All this new stuff is different, but that doesn’t mean it is bad. Shaw says a common theme is that people want to be outside more, and McGhee said he thinks the new sports create an opportunity to make people more active. Thus far, McGhee has prohibited the use of golf carts for the FootGolf course.
“I have people who are moving more today than they did yesterday because of this place,” McGhee says. “That’s really what I want to do. I want to get people moving again.”
I hate physics.
Most days you don’t really spend any time thinking about the physical laws of nature that dictate a large ball — like a soccer ball — will roll much farther down a hill than a small ball — like a golf ball. Then you play the 167-yard, uphill, par 4 No. 5 hole.
At this point, I’m three shots behind Keegan, and I decide that it is time to break out my Rory McIlroy leg — because let’s make one thing perfectly clear here: I can outkick Tom Keegan. But I can’t outkick the hill. I hit my second shot up the hill toward a flat landing spot about 30 yards away. I land about 10 yards short on a slope, and my ball rolls about 75 yards down the hill, stopping just short of my old friend, the creek. Later on that hole, I miss a two-foot downhill put that rolls another 20 yards past the cup.
I take a 10 on the scorecard. At this point, I’m thinking of a piece of advice McGhee gave me at the start: Look for a good lie. That sounds perfect. I think I’ll lie about having a Tiger Woods type of problem, but I can’t remember if that is a bad back, a bad knee, or crashing my car into a tree. (I assume that’s the type of lie McGhee meant.)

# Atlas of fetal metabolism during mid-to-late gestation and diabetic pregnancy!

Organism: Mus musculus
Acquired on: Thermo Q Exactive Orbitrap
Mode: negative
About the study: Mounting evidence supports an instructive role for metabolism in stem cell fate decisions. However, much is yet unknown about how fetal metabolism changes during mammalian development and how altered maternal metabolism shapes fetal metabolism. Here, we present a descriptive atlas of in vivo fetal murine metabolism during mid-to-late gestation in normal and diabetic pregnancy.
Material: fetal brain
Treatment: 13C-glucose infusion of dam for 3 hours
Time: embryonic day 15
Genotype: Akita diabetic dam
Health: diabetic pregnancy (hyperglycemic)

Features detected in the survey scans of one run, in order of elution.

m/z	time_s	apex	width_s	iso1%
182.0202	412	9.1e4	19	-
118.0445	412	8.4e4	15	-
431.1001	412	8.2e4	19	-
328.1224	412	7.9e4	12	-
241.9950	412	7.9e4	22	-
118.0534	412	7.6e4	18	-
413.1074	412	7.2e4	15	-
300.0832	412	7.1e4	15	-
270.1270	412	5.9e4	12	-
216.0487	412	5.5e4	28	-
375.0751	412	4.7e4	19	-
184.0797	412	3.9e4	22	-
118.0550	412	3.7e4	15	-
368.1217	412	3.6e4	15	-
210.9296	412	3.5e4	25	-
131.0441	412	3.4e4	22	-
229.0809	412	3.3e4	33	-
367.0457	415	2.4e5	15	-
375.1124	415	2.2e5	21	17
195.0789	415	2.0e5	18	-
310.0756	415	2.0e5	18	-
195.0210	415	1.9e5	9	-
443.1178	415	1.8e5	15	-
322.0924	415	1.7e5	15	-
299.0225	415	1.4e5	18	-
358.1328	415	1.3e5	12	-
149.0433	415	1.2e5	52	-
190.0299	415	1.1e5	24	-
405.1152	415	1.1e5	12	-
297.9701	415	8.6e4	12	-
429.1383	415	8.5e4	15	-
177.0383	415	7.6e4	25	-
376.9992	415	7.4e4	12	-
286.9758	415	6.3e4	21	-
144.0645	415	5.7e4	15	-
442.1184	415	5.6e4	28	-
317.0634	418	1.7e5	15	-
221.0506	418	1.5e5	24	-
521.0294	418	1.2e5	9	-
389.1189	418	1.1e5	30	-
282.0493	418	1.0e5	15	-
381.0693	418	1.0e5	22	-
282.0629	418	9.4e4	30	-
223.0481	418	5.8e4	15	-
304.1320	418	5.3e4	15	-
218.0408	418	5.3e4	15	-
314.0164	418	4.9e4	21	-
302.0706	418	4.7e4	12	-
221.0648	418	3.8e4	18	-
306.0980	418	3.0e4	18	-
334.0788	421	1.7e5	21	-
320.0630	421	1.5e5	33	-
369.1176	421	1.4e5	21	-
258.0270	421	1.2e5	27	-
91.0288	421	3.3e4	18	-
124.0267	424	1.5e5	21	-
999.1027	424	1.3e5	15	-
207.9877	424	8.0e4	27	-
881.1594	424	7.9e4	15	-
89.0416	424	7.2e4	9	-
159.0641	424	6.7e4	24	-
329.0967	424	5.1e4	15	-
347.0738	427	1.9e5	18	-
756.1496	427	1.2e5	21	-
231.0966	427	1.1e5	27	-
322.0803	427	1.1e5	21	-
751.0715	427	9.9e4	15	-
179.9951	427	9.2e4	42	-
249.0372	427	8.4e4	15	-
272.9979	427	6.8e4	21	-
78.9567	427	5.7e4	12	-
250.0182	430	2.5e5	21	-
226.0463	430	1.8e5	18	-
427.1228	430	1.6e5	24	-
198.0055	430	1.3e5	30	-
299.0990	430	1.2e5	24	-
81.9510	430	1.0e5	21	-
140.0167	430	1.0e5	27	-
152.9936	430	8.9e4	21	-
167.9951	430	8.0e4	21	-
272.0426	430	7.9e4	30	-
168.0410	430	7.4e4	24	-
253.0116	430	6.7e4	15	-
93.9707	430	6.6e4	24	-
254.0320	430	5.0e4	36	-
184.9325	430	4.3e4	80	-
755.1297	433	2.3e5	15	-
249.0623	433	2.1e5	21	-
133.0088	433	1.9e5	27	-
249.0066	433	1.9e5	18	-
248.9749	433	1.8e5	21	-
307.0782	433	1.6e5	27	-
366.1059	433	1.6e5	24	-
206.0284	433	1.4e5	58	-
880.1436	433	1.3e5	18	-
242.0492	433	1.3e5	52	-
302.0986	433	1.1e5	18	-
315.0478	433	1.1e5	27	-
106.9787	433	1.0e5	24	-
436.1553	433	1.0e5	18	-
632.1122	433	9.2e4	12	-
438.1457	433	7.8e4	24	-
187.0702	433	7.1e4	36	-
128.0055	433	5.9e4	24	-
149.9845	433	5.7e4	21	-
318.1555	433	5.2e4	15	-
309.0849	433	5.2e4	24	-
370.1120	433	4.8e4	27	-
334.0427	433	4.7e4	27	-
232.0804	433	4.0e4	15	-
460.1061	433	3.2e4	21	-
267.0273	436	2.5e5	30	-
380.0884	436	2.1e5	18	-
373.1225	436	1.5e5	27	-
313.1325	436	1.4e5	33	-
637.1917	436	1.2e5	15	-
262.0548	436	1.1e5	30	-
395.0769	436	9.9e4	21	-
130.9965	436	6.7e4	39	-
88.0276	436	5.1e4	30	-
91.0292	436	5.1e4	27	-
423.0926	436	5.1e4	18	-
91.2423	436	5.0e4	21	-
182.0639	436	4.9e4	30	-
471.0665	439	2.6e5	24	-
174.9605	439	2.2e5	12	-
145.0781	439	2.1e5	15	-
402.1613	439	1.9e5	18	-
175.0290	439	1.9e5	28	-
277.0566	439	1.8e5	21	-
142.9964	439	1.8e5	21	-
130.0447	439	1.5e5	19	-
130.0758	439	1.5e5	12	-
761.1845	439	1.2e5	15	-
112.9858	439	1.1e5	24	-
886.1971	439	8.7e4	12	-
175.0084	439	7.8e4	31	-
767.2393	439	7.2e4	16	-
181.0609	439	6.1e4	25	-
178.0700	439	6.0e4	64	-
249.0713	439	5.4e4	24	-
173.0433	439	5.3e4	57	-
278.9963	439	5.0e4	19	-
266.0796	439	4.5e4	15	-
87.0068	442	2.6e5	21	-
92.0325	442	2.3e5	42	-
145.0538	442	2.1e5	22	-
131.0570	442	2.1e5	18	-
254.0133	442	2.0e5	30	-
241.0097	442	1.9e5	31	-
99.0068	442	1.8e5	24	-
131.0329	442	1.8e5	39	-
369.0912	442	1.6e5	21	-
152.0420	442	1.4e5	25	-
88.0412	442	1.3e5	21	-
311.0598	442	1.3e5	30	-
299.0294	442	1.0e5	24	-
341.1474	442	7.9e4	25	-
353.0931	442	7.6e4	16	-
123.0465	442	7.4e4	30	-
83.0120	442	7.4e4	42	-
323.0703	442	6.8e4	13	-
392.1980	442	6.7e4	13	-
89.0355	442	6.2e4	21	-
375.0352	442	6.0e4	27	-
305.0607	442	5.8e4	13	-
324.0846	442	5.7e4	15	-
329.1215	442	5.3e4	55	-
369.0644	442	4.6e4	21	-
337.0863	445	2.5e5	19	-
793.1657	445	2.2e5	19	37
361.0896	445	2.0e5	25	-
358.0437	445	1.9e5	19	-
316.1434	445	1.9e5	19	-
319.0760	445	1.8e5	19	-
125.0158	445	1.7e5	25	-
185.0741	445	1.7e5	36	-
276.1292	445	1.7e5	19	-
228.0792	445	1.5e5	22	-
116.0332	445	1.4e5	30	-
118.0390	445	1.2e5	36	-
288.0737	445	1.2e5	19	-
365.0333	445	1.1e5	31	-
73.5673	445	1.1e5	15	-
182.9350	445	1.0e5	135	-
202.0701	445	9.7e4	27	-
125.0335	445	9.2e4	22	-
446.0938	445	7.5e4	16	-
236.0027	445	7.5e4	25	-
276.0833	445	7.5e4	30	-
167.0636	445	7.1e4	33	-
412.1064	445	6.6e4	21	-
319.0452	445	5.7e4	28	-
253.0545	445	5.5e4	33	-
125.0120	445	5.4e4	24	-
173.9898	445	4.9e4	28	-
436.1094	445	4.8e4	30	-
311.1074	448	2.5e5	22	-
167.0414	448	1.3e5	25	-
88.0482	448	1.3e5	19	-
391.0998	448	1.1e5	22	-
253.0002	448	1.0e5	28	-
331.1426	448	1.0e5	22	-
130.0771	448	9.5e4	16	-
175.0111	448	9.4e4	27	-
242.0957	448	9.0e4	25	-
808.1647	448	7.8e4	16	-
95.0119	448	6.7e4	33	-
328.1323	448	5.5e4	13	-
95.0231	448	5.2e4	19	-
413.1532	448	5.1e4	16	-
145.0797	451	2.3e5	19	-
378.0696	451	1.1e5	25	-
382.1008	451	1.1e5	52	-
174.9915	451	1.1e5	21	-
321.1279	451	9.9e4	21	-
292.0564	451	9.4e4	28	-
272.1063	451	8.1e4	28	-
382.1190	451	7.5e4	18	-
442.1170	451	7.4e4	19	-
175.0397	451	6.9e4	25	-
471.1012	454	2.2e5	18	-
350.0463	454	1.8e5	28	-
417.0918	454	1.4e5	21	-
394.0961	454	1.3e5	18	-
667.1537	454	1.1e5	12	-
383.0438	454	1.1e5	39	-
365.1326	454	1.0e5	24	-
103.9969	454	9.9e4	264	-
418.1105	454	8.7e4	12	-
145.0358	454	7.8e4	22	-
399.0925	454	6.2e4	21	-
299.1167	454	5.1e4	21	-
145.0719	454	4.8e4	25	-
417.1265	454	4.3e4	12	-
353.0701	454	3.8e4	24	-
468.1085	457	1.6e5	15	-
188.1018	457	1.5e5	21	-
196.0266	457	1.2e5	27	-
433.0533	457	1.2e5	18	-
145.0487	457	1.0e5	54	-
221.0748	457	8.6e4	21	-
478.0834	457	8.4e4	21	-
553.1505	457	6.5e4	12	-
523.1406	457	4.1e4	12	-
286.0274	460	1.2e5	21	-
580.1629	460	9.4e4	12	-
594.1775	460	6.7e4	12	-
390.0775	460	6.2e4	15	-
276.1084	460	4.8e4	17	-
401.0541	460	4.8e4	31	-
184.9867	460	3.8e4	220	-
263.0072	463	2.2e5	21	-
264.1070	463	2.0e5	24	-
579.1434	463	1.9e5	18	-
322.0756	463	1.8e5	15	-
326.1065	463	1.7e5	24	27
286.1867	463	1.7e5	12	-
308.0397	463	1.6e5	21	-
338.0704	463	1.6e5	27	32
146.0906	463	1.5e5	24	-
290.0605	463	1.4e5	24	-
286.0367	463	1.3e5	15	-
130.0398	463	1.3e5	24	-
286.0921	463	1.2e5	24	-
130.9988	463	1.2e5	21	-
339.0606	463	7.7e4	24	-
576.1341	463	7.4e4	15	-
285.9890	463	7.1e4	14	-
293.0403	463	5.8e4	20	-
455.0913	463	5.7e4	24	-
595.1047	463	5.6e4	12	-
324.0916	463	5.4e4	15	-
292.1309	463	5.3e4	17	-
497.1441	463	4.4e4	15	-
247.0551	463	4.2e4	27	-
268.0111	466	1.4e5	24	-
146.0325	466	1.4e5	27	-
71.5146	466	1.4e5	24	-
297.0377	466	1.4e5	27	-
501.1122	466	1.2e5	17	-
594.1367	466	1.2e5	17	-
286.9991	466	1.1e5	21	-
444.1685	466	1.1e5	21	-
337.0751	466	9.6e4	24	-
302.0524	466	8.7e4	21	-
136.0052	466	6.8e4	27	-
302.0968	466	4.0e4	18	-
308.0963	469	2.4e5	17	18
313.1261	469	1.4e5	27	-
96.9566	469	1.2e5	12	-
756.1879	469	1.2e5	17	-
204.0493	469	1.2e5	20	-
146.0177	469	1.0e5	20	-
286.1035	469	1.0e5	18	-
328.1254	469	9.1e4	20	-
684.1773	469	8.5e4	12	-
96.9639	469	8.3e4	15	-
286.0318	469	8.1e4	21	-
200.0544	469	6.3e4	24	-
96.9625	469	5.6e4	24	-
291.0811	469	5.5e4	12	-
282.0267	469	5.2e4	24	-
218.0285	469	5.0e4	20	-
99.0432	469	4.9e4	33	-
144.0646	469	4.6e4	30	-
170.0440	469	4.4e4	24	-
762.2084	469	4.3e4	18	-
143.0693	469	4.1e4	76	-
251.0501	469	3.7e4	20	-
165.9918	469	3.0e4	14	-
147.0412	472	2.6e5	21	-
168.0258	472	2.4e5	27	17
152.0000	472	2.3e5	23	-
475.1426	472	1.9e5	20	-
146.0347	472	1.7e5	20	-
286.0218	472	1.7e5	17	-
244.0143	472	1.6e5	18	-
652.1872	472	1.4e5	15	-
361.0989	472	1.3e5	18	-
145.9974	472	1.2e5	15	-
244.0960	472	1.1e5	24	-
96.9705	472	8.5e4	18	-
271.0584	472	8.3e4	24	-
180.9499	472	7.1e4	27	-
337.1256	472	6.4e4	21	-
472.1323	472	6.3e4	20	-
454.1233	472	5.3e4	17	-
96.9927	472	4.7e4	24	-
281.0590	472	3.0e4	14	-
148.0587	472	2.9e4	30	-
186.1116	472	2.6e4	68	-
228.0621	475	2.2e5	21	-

But then I get a boost of renewed hope. Keegan is doing some type of ritual with the flag stick called “plumb bobbing,” a method used to determine the lay of the land to figure out the break on a putt.
“I don’t really know how to plumb bob,” Keegan finally says.
I think you are required to admit that when you are putting for a 13.
I’m back in the game, but somehow find myself on the next hole conducting a Chi Chi Rodriguez shot that consists of me using my heel to make a backward kick from underneath a tree. It doesn’t go quite as well as I had hoped.
But at least I have argyle socks. Both Keegan and I do. Apparently, if you want to be a traditionalist, you wear argyle socks up above your knees when playing FootGolf. McGhee’s wife, Chris, brings ups some nice ones on the third hole.
Some four holes later, you may take note that Keegan’s socks are covered in cockleburs, if you are looking for a sign of how his round has gone. But let’s give Keegan his due. Keegan is an avid traditional golfer. That seems to be an advantage in the game of FootGolf. Despite outkicking Keegan, touch is still important around the greens, and Keegan’s putting prowess carried over to FootGolf. Keegan finished with a 51 through 9 holes. I finished with a 58.
But we both had fun. Keegan says he plans to bring his wife to the course to play a round. I may bring my 11-year old son. We also learned a bit, too. I learned I look great in argyle, and it pays to have an open mind. On the No. 7 green, Keegan even claims to have figured out the secret of this new game: Softer is often better because the harder you kick it the more likely it is to roll back down the hill.
“Look at that, only seven holes and I’ve already become an expert,” Keegan says.
That’s fine. When the editors want us to go out and test Lawrence’s next new thing in recreation — I’m betting Lawrence’s first zip line — I’m going to let Keegan lead the way.
I’m really worried about the physics on that one.